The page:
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The application of the state sales tax to city and county purchases has frustrated local officials since 1992.
(Published Jan 28, 2013)
Sens. Chuck Wiger (DFL-Maplewood) and Susan Kent (DFL-Woodbury) on Jan. 24 introduced SF 104, a bill that would exempt cities and counties from the state sales tax on purchases. The budgetary benefits of this sales tax exemption bill to individual cities could be even more important with the governor’s proposal to broaden the state sales tax base to include services.
Purchases of taxable items by Minnesota cities and counties have been subject to the sales tax since 1992. During the state budget crisis in the early 1990s, the state balanced its budget in part by extending the sales tax to local government purchases rather than make cuts to local aid programs.
Minnesota is one of the few states (if not the only) to fairly recently extend the state sales tax to local government purchases. In fact, according to a research memo prepared by legislative staff during a debate on the sales tax in the 1990s, fewer than 10 states at that time taxed the purchases of their local units of government.
In Minnesota, school districts are exempt from paying the sales tax, and in the 2011 special session tax bill, townships were also exempted. But the state actually imposes a sales tax on its own taxable purchases.
Since the sales tax was extended to city purchases, the Legislature has subsequently exempted some items. These items include certain firefighting equipment and police equipment and supplies, certain library purchases, certain capital equipment purchases, and other limited exemptions.
According to a fiscal note prepared by the Minnesota Department of Revenue based on a bill introduced in 2007, cities, counties and townships (townships were subject to the tax in 2007) were projected to pay roughly $150 million in sales taxes to the state on taxable purchases during state fiscal year 2011.
The League's legislative policy on "Sales Tax on Local Government Purchases" (FF-9, page 91 of the 2013 City Policies [pdf]) supports a sales tax exemption for cities and calls for any future expansion of the sales tax base to exempt cities.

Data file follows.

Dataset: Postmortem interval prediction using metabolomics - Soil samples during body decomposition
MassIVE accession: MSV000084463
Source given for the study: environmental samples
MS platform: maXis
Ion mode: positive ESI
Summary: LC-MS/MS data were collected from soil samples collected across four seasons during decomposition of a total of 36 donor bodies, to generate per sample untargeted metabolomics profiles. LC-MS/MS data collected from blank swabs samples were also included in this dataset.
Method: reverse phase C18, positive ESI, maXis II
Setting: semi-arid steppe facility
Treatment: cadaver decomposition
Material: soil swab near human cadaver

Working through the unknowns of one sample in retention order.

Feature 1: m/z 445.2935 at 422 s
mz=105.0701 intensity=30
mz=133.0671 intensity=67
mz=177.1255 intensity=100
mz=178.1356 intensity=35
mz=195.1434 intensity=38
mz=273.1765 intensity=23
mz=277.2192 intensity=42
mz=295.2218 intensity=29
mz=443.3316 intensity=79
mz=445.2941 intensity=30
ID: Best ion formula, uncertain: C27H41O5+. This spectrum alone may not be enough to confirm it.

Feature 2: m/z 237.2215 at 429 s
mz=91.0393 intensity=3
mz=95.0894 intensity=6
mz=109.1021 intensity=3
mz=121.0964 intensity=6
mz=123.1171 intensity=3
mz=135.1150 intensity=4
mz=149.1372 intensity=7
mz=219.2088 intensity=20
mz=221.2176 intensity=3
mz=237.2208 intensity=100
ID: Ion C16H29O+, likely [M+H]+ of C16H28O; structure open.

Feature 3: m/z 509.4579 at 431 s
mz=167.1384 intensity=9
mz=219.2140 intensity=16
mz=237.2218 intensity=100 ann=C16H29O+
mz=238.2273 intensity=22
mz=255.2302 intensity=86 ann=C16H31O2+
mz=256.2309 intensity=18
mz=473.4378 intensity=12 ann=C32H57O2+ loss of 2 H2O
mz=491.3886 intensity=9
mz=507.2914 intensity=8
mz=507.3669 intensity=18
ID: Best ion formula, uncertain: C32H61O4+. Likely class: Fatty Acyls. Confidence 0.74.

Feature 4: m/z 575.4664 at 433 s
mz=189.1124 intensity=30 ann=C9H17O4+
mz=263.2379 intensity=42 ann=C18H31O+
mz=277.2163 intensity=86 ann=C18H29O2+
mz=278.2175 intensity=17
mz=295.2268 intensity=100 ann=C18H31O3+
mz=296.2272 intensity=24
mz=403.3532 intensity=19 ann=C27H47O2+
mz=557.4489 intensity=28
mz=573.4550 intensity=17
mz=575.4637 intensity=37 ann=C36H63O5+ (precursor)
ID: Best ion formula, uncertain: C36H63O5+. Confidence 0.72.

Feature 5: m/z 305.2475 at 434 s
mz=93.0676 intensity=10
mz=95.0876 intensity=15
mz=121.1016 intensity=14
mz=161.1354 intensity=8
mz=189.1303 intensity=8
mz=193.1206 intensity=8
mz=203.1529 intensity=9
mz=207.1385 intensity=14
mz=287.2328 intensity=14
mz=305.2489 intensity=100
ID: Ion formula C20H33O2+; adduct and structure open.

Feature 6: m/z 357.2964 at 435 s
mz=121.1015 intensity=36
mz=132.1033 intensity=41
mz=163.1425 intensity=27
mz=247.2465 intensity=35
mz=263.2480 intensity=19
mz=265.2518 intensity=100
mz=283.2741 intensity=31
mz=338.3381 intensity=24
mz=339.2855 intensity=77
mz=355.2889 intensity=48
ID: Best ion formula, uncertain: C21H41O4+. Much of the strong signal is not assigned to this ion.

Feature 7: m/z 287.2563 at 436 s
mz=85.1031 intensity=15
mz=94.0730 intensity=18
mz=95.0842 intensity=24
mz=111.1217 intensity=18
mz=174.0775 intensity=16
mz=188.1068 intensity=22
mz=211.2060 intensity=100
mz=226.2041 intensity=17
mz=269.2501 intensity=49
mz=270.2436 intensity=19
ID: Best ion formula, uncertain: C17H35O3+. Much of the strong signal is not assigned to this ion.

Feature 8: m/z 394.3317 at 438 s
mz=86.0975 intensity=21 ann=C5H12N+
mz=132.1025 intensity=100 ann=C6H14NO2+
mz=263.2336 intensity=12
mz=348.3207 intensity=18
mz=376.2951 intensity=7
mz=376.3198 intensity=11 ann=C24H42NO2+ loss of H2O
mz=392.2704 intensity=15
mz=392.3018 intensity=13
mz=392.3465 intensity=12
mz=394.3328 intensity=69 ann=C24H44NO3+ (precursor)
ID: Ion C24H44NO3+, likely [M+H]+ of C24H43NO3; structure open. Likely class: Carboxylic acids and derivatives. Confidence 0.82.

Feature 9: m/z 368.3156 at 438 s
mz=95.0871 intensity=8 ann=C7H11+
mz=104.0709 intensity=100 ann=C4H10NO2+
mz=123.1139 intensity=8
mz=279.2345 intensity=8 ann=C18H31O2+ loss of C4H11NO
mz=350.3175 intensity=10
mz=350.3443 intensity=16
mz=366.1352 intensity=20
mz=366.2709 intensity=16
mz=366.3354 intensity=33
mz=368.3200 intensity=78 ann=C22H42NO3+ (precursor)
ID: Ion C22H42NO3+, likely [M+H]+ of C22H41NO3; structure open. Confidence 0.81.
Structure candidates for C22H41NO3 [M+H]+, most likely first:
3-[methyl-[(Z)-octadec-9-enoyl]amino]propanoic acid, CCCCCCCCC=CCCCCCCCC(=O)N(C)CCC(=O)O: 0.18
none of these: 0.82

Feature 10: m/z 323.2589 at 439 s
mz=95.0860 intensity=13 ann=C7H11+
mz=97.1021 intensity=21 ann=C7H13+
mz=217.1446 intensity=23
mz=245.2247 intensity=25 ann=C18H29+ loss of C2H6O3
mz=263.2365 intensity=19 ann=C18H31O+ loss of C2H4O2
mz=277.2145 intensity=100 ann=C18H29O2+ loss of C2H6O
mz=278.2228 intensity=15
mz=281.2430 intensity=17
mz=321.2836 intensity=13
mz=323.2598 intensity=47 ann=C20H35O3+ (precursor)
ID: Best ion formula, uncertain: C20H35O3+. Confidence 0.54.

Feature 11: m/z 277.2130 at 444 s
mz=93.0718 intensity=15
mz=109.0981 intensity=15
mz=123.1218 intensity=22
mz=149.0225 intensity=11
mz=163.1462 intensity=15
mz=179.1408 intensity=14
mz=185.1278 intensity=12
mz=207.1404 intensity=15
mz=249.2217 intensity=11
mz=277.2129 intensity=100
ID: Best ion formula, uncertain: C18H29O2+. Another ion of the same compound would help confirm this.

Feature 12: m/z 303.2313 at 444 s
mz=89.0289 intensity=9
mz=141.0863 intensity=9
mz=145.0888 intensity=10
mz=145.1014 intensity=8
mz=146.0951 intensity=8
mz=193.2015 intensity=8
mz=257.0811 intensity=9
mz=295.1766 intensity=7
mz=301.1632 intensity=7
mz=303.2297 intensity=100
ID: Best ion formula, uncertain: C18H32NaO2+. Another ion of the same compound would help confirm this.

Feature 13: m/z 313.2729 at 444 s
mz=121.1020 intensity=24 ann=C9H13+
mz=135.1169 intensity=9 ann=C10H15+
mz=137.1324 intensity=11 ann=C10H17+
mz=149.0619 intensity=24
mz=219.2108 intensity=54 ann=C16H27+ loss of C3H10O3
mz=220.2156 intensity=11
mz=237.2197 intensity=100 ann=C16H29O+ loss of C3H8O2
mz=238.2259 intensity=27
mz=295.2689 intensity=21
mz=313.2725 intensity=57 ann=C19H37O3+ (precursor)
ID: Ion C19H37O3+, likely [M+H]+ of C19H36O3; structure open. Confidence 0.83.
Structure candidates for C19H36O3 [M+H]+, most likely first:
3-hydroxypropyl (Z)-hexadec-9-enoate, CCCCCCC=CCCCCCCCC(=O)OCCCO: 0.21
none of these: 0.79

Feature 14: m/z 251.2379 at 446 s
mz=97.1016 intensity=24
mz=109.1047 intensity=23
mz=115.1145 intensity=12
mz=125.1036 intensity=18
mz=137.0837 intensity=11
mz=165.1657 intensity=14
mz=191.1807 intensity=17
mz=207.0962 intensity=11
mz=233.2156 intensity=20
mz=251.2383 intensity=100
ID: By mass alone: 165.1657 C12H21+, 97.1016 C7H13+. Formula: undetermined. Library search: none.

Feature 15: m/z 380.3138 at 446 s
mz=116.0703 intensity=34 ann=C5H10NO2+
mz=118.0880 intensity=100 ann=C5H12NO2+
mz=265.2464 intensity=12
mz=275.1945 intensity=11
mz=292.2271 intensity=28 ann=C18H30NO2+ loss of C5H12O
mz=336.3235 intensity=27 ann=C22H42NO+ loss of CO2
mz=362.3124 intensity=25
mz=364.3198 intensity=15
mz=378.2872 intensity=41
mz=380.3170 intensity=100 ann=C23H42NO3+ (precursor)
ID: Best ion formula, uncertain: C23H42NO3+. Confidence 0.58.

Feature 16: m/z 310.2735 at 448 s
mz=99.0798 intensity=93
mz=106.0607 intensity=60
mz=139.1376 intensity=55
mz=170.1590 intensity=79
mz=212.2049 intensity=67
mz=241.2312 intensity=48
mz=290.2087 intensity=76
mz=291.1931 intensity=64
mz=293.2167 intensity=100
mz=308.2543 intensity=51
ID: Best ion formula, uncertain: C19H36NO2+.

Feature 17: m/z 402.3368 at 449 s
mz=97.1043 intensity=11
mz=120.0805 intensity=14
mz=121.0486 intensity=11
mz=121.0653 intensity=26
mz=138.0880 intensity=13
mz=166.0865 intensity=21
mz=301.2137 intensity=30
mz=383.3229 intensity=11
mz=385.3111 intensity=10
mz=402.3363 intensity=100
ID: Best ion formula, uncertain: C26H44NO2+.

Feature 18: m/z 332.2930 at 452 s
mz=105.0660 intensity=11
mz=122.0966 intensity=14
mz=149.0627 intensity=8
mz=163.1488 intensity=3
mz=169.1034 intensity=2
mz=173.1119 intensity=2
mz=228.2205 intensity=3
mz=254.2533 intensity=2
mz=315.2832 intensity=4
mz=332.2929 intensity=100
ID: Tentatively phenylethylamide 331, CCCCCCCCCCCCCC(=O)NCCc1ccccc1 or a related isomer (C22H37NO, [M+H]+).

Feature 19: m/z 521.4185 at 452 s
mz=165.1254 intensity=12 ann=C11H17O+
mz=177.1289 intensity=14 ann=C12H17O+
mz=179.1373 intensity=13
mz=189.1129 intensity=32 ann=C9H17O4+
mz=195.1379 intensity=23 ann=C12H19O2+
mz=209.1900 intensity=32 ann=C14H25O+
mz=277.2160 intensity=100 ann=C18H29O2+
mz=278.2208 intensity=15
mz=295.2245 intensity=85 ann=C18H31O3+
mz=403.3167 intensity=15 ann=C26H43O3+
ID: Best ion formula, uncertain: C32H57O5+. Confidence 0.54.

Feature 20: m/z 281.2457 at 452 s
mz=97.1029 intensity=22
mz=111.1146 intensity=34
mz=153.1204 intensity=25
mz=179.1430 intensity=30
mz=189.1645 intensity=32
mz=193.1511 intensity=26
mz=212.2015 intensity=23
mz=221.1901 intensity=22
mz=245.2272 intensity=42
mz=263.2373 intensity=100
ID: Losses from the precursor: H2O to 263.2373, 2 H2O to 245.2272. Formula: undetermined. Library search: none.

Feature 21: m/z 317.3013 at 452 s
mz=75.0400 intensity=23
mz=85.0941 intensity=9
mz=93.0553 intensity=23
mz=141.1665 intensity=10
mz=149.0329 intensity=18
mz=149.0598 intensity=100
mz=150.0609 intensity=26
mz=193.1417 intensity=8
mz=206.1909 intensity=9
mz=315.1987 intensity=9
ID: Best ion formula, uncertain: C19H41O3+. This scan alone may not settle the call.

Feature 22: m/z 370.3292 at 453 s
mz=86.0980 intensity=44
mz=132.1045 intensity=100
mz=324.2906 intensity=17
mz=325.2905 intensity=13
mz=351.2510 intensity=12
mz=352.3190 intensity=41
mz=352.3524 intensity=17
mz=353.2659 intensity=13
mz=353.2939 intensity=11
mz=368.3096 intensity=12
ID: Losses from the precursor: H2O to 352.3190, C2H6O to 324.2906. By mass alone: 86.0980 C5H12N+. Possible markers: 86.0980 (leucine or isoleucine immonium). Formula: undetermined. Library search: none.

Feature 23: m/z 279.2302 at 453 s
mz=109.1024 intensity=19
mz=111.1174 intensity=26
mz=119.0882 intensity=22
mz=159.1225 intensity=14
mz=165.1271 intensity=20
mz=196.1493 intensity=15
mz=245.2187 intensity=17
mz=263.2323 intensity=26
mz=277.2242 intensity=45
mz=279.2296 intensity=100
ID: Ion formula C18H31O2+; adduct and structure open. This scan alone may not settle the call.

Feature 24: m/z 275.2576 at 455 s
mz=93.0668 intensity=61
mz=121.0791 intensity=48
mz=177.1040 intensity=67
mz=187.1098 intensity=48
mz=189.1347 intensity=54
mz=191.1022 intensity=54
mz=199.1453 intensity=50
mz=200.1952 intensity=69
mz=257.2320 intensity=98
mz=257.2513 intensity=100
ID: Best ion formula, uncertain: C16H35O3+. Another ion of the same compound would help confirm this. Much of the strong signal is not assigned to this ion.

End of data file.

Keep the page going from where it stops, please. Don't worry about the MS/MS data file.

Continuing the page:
The governor’s sales tax plan
The bill introduced by Sen. Wiger could interact with the governor’s proposal to broaden the state sales tax base and lower the sales tax rate. The governor’s plan would reduce the general state sales tax rate to 5.5 percent from the current 6.875 percent. This rate reduction would be offset by including in the definition of taxable items such professional services as legal, accounting, architecture, specialized design, computer, management consulting, advertising, employment, and business support services.
In addition, the governor’s sales tax plan would extend the sales tax to auto and other repair services, telecommunications equipment, court reporter documents, advertising materials, and publications.
Cities are subject to the sales tax, and cities purchase many of the services that would become taxable under the governor’s proposal. This makes the net impact of the governor’s sales tax plan, including the rate reduction, difficult to estimate.
We need your help!
The League is collecting information from cities to find out if the governor's sales tax plan will increase or decrease city sales tax liability. For more information on the League’s effort to quantify the impact of the governor’s sales tax proposal, read the related 15-Minute Advocate article.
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